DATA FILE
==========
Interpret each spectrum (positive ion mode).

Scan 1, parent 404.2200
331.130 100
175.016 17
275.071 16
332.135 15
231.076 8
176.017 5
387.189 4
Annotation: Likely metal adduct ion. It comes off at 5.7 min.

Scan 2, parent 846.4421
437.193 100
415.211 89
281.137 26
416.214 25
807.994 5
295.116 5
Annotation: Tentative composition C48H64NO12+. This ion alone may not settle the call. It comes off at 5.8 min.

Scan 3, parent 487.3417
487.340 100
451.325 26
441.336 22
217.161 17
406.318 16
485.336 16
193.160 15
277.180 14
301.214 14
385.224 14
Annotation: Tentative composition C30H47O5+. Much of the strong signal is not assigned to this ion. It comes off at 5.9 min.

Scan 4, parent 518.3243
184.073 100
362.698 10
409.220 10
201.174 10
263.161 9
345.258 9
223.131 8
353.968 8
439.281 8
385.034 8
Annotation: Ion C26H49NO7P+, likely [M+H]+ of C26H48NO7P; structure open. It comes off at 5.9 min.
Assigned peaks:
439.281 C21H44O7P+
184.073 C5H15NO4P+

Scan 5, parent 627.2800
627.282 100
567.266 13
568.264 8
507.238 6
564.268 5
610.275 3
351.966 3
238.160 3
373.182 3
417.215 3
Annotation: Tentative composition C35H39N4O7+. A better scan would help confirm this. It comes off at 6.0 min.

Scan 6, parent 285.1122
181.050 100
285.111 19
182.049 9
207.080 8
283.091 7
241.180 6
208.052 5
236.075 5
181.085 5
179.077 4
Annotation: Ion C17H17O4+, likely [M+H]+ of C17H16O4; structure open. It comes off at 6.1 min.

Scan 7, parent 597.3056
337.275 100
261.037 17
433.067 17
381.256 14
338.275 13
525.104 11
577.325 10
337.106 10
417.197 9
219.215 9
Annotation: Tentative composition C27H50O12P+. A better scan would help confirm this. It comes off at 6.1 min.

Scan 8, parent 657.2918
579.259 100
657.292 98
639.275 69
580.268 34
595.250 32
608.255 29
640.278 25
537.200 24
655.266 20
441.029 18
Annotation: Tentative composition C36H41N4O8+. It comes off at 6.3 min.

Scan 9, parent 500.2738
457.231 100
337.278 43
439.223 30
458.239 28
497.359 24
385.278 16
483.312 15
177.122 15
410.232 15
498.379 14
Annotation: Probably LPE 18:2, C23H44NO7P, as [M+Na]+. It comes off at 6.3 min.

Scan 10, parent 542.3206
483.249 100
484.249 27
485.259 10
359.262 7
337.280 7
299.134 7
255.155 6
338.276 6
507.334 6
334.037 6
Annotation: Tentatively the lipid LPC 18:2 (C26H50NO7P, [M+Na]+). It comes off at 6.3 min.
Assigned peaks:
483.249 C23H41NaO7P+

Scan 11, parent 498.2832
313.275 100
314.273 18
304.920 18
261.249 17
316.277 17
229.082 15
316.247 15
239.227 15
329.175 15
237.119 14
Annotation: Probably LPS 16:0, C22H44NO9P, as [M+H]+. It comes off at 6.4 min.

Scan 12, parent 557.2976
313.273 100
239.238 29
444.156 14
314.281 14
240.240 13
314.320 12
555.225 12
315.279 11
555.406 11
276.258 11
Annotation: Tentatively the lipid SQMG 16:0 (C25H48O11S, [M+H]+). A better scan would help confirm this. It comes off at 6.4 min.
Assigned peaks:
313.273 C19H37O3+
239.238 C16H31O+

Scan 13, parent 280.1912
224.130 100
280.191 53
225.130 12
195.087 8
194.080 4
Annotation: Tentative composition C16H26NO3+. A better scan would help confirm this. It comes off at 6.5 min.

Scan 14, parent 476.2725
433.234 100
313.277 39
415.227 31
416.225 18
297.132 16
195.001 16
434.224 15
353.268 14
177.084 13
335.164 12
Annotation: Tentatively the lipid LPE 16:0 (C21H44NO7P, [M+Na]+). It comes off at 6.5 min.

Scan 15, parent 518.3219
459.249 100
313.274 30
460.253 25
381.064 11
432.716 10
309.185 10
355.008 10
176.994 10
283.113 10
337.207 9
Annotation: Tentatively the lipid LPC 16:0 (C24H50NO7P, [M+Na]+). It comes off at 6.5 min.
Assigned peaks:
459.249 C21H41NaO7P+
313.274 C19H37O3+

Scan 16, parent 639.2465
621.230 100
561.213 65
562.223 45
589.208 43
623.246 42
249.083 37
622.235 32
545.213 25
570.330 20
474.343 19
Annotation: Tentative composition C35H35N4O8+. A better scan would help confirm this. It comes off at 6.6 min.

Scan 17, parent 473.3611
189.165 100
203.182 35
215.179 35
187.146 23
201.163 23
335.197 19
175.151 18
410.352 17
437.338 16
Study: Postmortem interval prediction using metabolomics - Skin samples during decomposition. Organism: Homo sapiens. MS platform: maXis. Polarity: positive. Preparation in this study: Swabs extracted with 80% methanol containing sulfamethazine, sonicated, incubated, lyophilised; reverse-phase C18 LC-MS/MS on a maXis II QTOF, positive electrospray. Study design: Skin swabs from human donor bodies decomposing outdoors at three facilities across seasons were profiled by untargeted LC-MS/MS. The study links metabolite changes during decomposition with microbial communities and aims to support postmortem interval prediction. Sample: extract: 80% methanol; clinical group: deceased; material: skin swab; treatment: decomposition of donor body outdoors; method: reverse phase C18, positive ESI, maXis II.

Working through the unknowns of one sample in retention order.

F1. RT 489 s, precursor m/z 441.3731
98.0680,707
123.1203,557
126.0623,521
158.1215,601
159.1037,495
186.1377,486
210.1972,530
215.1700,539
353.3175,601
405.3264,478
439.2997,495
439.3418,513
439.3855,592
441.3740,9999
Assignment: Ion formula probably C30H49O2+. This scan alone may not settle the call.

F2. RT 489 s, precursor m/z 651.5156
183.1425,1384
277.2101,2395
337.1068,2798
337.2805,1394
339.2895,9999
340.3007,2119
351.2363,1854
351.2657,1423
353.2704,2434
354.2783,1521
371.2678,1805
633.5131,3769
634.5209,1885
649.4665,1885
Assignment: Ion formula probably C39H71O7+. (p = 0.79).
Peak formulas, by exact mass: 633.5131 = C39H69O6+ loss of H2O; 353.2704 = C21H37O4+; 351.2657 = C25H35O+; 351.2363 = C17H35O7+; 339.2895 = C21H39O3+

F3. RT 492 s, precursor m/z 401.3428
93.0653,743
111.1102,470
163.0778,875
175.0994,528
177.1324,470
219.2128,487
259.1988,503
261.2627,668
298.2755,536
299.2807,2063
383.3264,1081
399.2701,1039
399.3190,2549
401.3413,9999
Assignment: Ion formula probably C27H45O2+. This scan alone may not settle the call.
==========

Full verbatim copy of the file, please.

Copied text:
Interpret each spectrum (positive ion mode).

Scan 1, parent 404.2200
331.130 100
175.016 17
275.071 16
332.135 15
231.076 8
176.017 5
387.189 4
Annotation: Likely metal adduct ion. It comes off at 5.7 min.

Scan 2, parent 846.4421
437.193 100
415.211 89
281.137 26
416.214 25
807.994 5
295.116 5
Annotation: Tentative composition C48H64NO12+. This ion alone may not settle the call. It comes off at 5.8 min.

Scan 3, parent 487.3417
487.340 100
451.325 26
441.336 22
217.161 17
406.318 16
485.336 16
193.160 15
277.180 14
301.214 14
385.224 14
Annotation: Tentative composition C30H47O5+. Much of the strong signal is not assigned to this ion. It comes off at 5.9 min.

Scan 4, parent 518.3243
184.073 100
362.698 10
409.220 10
201.174 10
263.161 9
345.258 9
223.131 8
353.968 8
439.281 8
385.034 8
Annotation: Ion C26H49NO7P+, likely [M+H]+ of C26H48NO7P; structure open. It comes off at 5.9 min.
Assigned peaks:
439.281 C21H44O7P+
184.073 C5H15NO4P+

Scan 5, parent 627.2800
627.282 100
567.266 13
568.264 8
507.238 6
564.268 5
610.275 3
351.966 3
238.160 3
373.182 3
417.215 3
Annotation: Tentative composition C35H39N4O7+. A better scan would help confirm this. It comes off at 6.0 min.

Scan 6, parent 285.1122
181.050 100
285.111 19
182.049 9
207.080 8
283.091 7
241.180 6
208.052 5
236.075 5
181.085 5
179.077 4
Annotation: Ion C17H17O4+, likely [M+H]+ of C17H16O4; structure open. It comes off at 6.1 min.

Scan 7, parent 597.3056
337.275 100
261.037 17
433.067 17
381.256 14
338.275 13
525.104 11
577.325 10
337.106 10
417.197 9
219.215 9
Annotation: Tentative composition C27H50O12P+. A better scan would help confirm this. It comes off at 6.1 min.

Scan 8, parent 657.2918
579.259 100
657.292 98
639.275 69
580.268 34
595.250 32
608.255 29
640.278 25
537.200 24
655.266 20
441.029 18
Annotation: Tentative composition C36H41N4O8+. It comes off at 6.3 min.

Scan 9, parent 500.2738
457.231 100
337.278 43
439.223 30
458.239 28
497.359 24
385.278 16
483.312 15
177.122 15
410.232 15
498.379 14
Annotation: Probably LPE 18:2, C23H44NO7P, as [M+Na]+. It comes off at 6.3 min.

Scan 10, parent 542.3206
483.249 100
484.249 27
485.259 10
359.262 7
337.280 7
299.134 7
255.155 6
338.276 6
507.334 6
334.037 6
Annotation: Tentatively the lipid LPC 18:2 (C26H50NO7P, [M+Na]+). It comes off at 6.3 min.
Assigned peaks:
483.249 C23H41NaO7P+

Scan 11, parent 498.2832
313.275 100
314.273 18
304.920 18
261.249 17
316.277 17
229.082 15
316.247 15
239.227 15
329.175 15
237.119 14
Annotation: Probably LPS 16:0, C22H44NO9P, as [M+H]+. It comes off at 6.4 min.

Scan 12, parent 557.2976
313.273 100
239.238 29
444.156 14
314.281 14
240.240 13
314.320 12
555.225 12
315.279 11
555.406 11
276.258 11
Annotation: Tentatively the lipid SQMG 16:0 (C25H48O11S, [M+H]+). A better scan would help confirm this. It comes off at 6.4 min.
Assigned peaks:
313.273 C19H37O3+
239.238 C16H31O+

Scan 13, parent 280.1912
224.130 100
280.191 53
225.130 12
195.087 8
194.080 4
Annotation: Tentative composition C16H26NO3+. A better scan would help confirm this. It comes off at 6.5 min.

Scan 14, parent 476.2725
433.234 100
313.277 39
415.227 31
416.225 18
297.132 16
195.001 16
434.224 15
353.268 14
177.084 13
335.164 12
Annotation: Tentatively the lipid LPE 16:0 (C21H44NO7P, [M+Na]+). It comes off at 6.5 min.

Scan 15, parent 518.3219
459.249 100
313.274 30
460.253 25
381.064 11
432.716 10
309.185 10
355.008 10
176.994 10
283.113 10
337.207 9
Annotation: Tentatively the lipid LPC 16:0 (C24H50NO7P, [M+Na]+). It comes off at 6.5 min.
Assigned peaks:
459.249 C21H41NaO7P+
313.274 C19H37O3+

Scan 16, parent 639.2465
621.230 100
561.213 65
562.223 45
589.208 43
623.246 42
249.083 37
622.235 32
545.213 25
570.330 20
474.343 19
Annotation: Tentative composition C35H35N4O8+. A better scan would help confirm this. It comes off at 6.6 min.

Scan 17, parent 473.3611
189.165 100
203.182 35
215.179 35
187.146 23
201.163 23
335.197 19
175.151 18
410.352 17
437.338 16
Study: Postmortem interval prediction using metabolomics - Skin samples during decomposition. Organism: Homo sapiens. MS platform: maXis. Polarity: positive. Preparation in this study: Swabs extracted with 80% methanol containing sulfamethazine, sonicated, incubated, lyophilised; reverse-phase C18 LC-MS/MS on a maXis II QTOF, positive electrospray. Study design: Skin swabs from human donor bodies decomposing outdoors at three facilities across seasons were profiled by untargeted LC-MS/MS. The study links metabolite changes during decomposition with microbial communities and aims to support postmortem interval prediction. Sample: extract: 80% methanol; clinical group: deceased; material: skin swab; treatment: decomposition of donor body outdoors; method: reverse phase C18, positive ESI, maXis II.

Working through the unknowns of one sample in retention order.

F1. RT 489 s, precursor m/z 441.3731
98.0680,707
123.1203,557
126.0623,521
158.1215,601
159.1037,495
186.1377,486
210.1972,530
215.1700,539
353.3175,601
405.3264,478
439.2997,495
439.3418,513
439.3855,592
441.3740,9999
Assignment: Ion formula probably C30H49O2+. This scan alone may not settle the call.

F2. RT 489 s, precursor m/z 651.5156
183.1425,1384
277.2101,2395
337.1068,2798
337.2805,1394
339.2895,9999
340.3007,2119
351.2363,1854
351.2657,1423
353.2704,2434
354.2783,1521
371.2678,1805
633.5131,3769
634.5209,1885
649.4665,1885
Assignment: Ion formula probably C39H71O7+. (p = 0.79).
Peak formulas, by exact mass: 633.5131 = C39H69O6+ loss of H2O; 353.2704 = C21H37O4+; 351.2657 = C25H35O+; 351.2363 = C17H35O7+; 339.2895 = C21H39O3+

F3. RT 492 s, precursor m/z 401.3428
93.0653,743
111.1102,470
163.0778,875
175.0994,528
177.1324,470
219.2128,487
259.1988,503
261.2627,668
298.2755,536
299.2807,2063
383.3264,1081
399.2701,1039
399.3190,2549
401.3413,9999
Assignment: Ion formula probably C27H45O2+. This scan alone may not settle the call.